This is really the last straw. It is time to get out of the United Nations: “UN rights council delves into US voter I.D. laws.”
The United Nations Human Rights Council is investigating the issue of American election laws at its gathering on minority rights in Geneva, Switzerland. This, despite the fact that some members of the council have only in the past several years allowed women to vote, and one member, Saudi Arabia, still bars women from the voting booth completely.
Officials from the NAACP are presenting their case against U.S. voter ID laws, arguing to the international diplomats that the requirements disenfranchise voters and suppress the minority vote.
That isn’t treason, but it is disloyal; disgracefully so.
The NAACP had scheduled two American citizens to present their claims at the U.N. panel who, the group says, worry they will be disenfranchised by the requirement to present a photo ID to vote.
This is hilarious, in a black comedy sort of way:
The civil rights group says one, Kemba Smith Pradia, was convicted of a drug-related offense and is concerned that if she moves back to Virginia from the Midwest, state law will block her voting because of her record, even though she was granted clemency by President Bill Clinton.
So this is the best the NAACP can do: Kemba Smith Pradia lives in the Midwest and has a criminal conviction on her record. Can she vote? Yes, because the state where she lives either doesn’t bar felons from voting, or doesn’t have a voter ID law, so she can vote fraudulently. But she worries that if she should move to Virginia, she will have to present identification. In that event, if Virginia law doesn’t allow felons to vote, she won’t be able to get away with breaking the law! Is that a human rights violation, or what?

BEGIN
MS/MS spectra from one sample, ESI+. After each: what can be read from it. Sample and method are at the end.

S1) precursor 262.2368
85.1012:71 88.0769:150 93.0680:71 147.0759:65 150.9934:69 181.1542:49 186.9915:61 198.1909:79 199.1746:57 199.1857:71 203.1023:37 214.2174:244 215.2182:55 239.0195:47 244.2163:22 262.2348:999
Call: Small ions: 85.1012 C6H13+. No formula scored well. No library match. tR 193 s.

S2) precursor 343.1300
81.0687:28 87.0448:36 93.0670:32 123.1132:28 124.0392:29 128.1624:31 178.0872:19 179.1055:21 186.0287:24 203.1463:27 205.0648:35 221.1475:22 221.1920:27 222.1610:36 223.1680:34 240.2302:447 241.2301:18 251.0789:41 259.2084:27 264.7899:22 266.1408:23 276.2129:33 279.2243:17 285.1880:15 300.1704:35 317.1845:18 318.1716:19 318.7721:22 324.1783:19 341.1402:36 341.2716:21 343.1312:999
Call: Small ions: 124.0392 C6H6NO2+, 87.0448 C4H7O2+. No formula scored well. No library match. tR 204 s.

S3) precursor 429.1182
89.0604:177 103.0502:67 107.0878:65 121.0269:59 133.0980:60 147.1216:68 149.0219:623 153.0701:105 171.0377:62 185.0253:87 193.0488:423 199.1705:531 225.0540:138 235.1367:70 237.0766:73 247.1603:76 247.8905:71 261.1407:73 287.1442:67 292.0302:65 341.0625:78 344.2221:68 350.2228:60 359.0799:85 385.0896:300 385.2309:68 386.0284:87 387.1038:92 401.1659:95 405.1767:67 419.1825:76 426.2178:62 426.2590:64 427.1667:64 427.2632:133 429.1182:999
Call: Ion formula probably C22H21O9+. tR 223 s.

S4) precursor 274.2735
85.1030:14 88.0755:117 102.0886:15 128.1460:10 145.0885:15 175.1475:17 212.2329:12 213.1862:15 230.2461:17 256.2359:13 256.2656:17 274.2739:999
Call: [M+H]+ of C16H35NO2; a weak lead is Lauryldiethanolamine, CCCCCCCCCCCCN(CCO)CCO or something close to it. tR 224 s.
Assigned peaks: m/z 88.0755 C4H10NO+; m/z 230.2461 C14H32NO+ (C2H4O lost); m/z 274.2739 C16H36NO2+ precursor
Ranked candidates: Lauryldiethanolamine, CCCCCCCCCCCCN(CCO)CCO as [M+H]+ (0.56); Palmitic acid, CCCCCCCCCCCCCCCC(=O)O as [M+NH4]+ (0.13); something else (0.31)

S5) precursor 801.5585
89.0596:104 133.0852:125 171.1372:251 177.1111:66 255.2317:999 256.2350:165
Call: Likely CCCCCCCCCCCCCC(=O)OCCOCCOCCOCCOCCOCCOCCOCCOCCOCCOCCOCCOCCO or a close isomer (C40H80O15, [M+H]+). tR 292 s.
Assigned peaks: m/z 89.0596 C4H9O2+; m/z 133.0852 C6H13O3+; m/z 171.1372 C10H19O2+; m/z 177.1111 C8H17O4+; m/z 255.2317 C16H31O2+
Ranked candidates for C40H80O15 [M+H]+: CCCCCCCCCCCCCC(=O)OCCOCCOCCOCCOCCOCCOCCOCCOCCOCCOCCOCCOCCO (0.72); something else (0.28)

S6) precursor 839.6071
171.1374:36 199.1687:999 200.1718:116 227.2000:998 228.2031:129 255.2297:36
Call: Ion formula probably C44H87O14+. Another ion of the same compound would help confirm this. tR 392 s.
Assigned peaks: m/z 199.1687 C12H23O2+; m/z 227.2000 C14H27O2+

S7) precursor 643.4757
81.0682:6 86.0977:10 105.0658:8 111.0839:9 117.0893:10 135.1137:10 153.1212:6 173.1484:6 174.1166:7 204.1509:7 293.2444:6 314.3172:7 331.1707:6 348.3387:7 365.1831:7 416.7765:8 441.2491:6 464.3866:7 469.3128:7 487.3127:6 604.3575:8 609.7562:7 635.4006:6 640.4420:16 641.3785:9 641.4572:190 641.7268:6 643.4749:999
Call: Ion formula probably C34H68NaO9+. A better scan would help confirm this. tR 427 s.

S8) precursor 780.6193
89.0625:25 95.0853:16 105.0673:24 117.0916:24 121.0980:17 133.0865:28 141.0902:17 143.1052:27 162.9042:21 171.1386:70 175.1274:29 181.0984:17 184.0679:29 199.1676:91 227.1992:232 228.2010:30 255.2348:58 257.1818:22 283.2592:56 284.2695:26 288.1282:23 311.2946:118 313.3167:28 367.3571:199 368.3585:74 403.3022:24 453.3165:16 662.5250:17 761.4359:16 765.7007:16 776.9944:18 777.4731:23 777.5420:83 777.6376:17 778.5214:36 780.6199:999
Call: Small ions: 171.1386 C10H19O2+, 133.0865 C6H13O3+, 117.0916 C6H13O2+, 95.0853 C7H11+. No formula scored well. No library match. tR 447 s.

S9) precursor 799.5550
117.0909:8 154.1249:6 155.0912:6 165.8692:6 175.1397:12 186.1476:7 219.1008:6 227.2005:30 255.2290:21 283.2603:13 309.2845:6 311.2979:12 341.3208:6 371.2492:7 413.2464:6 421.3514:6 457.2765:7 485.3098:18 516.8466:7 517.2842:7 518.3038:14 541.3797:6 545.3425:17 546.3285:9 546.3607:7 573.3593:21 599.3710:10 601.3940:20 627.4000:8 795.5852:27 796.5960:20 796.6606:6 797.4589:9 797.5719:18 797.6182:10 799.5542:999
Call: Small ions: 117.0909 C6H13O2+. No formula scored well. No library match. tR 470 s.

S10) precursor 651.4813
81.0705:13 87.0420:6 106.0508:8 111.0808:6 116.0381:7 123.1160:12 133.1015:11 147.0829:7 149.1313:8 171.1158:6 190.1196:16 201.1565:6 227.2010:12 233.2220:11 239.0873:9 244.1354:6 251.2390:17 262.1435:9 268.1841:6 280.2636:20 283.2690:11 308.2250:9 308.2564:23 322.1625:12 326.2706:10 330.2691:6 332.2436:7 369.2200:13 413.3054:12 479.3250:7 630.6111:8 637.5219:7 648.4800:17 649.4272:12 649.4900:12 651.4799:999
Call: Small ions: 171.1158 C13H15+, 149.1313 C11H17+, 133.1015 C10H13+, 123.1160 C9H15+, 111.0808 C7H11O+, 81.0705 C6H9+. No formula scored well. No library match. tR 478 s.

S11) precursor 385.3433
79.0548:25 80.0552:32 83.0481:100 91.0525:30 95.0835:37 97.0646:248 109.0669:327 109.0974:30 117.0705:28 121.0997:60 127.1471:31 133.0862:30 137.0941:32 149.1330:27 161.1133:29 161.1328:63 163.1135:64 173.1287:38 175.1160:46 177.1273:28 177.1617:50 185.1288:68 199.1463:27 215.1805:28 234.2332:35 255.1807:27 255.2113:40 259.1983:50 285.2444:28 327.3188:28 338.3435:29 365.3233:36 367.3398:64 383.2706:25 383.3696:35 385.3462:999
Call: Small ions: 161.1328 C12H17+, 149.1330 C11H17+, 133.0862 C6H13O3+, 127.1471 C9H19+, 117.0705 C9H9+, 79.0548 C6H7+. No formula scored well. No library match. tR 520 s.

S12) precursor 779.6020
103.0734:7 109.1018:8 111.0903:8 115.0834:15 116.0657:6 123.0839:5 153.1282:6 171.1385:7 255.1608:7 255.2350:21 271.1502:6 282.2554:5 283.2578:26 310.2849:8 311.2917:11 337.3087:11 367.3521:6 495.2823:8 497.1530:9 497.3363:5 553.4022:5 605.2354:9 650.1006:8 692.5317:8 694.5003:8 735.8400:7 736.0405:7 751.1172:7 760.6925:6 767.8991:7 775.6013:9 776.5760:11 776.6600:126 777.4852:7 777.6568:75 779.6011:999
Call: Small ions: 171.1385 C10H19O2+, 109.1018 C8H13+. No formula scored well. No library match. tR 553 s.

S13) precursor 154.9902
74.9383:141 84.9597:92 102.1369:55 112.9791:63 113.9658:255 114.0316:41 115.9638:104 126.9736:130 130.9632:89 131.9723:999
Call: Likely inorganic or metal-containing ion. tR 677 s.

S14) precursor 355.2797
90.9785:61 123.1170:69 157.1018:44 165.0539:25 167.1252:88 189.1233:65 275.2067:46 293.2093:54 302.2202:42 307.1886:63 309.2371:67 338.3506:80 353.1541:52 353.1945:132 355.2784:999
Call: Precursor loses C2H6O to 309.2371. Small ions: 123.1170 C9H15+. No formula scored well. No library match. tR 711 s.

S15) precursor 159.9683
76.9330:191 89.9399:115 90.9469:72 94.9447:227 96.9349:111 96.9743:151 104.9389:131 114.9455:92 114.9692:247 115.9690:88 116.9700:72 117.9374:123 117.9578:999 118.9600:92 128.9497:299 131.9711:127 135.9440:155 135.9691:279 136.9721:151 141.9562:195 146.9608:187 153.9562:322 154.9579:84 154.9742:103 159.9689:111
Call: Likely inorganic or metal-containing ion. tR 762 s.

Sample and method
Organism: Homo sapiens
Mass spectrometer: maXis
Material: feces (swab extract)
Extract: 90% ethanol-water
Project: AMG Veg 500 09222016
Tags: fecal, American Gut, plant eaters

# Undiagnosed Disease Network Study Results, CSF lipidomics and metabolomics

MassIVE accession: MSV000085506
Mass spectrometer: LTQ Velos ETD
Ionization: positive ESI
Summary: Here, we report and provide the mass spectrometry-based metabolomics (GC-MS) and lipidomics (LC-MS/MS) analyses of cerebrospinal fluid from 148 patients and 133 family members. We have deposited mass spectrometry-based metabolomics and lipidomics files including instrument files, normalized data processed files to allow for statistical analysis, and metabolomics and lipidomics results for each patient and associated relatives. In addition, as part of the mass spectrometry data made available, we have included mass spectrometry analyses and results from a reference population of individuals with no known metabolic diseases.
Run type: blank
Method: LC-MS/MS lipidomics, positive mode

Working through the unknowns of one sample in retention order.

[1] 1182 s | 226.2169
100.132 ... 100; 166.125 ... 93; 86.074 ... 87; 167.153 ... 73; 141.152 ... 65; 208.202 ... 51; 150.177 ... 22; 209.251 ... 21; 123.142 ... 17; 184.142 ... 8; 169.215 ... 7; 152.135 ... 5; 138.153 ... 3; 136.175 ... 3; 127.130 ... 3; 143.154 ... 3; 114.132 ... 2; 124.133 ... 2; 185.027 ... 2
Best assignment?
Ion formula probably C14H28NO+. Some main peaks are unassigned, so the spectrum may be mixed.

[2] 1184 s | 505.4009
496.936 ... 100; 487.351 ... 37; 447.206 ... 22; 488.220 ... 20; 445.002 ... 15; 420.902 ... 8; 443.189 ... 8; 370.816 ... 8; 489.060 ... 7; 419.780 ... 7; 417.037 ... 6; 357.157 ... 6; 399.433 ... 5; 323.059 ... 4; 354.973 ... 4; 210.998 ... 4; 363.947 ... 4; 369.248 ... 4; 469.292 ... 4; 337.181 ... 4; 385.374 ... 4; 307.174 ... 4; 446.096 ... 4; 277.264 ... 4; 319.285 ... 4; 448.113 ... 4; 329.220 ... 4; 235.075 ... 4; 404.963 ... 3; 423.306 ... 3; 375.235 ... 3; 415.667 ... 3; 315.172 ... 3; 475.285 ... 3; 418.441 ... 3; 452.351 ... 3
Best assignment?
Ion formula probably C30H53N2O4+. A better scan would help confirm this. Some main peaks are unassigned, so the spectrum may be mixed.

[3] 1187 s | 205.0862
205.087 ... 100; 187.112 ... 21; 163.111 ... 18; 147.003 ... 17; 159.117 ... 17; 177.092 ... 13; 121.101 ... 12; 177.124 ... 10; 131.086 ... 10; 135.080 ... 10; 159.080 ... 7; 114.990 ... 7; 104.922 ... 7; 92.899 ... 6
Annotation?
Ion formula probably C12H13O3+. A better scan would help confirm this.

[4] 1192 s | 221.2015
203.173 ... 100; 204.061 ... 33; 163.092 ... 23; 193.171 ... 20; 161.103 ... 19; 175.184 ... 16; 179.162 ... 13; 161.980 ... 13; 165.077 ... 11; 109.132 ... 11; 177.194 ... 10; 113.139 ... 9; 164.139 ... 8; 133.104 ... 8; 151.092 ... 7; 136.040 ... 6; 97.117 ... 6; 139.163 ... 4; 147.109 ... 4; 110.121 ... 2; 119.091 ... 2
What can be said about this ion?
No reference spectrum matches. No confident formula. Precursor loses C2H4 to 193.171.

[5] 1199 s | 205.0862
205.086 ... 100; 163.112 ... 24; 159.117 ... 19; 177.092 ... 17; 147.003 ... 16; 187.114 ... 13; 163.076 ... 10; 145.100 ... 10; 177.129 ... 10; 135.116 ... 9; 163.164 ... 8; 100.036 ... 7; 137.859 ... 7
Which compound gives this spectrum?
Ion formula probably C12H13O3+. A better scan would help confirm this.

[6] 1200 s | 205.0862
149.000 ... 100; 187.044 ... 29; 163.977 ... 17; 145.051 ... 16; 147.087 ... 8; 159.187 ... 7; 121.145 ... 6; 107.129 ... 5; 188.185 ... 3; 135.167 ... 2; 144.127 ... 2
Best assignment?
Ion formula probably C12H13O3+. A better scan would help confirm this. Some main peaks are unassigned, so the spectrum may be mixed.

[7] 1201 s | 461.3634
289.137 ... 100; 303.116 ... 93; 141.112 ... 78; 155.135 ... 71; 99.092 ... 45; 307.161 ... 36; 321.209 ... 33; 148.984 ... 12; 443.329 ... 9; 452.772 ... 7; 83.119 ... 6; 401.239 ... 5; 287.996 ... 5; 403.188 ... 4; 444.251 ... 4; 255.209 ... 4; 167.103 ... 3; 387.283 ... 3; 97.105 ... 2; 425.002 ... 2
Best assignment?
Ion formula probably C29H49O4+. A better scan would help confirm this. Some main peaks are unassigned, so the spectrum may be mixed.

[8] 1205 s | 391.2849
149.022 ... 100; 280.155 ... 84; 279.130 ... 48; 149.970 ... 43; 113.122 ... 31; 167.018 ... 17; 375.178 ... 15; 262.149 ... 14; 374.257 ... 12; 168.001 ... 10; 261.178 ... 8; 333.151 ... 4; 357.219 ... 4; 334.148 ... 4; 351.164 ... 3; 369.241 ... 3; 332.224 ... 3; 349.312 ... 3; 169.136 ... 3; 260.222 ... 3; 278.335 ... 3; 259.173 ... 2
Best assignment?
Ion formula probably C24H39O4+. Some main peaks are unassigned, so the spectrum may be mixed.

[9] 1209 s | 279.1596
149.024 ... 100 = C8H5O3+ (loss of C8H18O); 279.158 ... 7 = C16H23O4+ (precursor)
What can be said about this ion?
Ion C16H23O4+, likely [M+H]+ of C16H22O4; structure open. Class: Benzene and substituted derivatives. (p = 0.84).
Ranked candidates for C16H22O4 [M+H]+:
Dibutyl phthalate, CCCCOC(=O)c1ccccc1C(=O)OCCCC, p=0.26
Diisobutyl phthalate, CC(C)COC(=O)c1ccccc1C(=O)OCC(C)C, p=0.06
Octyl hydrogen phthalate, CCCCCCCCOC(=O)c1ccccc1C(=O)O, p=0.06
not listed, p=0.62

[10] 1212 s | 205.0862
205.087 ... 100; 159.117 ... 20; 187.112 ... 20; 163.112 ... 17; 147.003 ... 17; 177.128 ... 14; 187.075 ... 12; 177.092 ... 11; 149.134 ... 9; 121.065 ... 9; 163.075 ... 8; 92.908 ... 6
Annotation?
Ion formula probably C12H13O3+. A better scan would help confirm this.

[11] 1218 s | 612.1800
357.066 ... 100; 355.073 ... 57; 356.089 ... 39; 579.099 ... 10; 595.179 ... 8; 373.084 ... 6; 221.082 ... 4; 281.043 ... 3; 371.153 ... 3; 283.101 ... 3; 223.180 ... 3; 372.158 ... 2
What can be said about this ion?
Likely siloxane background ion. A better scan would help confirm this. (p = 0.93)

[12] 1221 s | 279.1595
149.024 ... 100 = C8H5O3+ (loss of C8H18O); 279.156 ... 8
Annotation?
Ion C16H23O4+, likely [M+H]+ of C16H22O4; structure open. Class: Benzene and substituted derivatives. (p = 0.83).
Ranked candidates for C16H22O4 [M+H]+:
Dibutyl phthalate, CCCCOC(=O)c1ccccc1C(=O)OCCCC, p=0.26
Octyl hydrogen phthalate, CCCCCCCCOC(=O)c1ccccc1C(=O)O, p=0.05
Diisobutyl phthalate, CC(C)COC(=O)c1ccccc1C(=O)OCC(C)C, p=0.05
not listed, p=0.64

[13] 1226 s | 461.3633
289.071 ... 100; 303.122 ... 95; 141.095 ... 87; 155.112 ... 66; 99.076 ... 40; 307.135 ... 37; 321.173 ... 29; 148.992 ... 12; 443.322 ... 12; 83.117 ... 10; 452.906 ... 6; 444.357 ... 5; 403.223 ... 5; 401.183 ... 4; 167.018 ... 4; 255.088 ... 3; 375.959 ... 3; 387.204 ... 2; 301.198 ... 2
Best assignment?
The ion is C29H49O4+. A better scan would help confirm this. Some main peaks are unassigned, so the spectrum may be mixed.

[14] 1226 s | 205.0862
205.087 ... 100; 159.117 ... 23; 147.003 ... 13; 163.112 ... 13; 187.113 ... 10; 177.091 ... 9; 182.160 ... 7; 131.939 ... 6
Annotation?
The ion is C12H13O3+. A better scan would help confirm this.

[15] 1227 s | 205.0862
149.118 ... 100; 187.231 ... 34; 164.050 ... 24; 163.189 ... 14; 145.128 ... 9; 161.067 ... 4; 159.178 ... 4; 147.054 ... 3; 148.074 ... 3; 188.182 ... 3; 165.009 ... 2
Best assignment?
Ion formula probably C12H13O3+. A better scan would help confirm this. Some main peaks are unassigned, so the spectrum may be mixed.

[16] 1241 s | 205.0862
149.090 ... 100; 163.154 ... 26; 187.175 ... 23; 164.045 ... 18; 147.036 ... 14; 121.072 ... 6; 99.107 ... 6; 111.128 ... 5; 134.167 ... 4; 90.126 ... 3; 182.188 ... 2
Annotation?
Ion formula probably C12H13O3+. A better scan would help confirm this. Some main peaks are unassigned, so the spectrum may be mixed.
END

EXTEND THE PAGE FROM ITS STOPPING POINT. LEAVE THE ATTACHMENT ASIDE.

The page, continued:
This, by the way, is Ms. Smith Pradia, as featured on the NAACP web site:
The NAACP provides this “book synopsis:”
In this long-awaited memoir, Kemba Smith shares her dramatic story, as it has never been told. Poster Child: The Kemba Smith Story chronicles how she went from college student to drug dealer’s girlfriend to domestic violence victim to federal prisoner. Kemba shares her story of how making poor choices blinded by love and devotion can have long-term consequences. Kemba’s case drew support from across the nation and the world. Often being labeled the “posterchild” for reversing a disturbing trend in the rise of lengthy sentences for first-time, non-violent drug offenders, Kemba’s story has been featured on CNN, Nightline, “Judge Hatchett,” Court TV, “The Early Morning Show,” and a host of other television programs. In addition, Kemba’s story has been featured in several publications such as The Washington Post, The New York Times, Emerge, JET, Essence, Glamour, and People magazines.
I am sure she will be a popular witness at the U.N. The Human Rights Council delegates from China and Cuba will be especially sympathetic to the oppression she has suffered here in the United States.
Michael Ramirez, meanwhile, itemizes some of the things you do and do not need identification to do: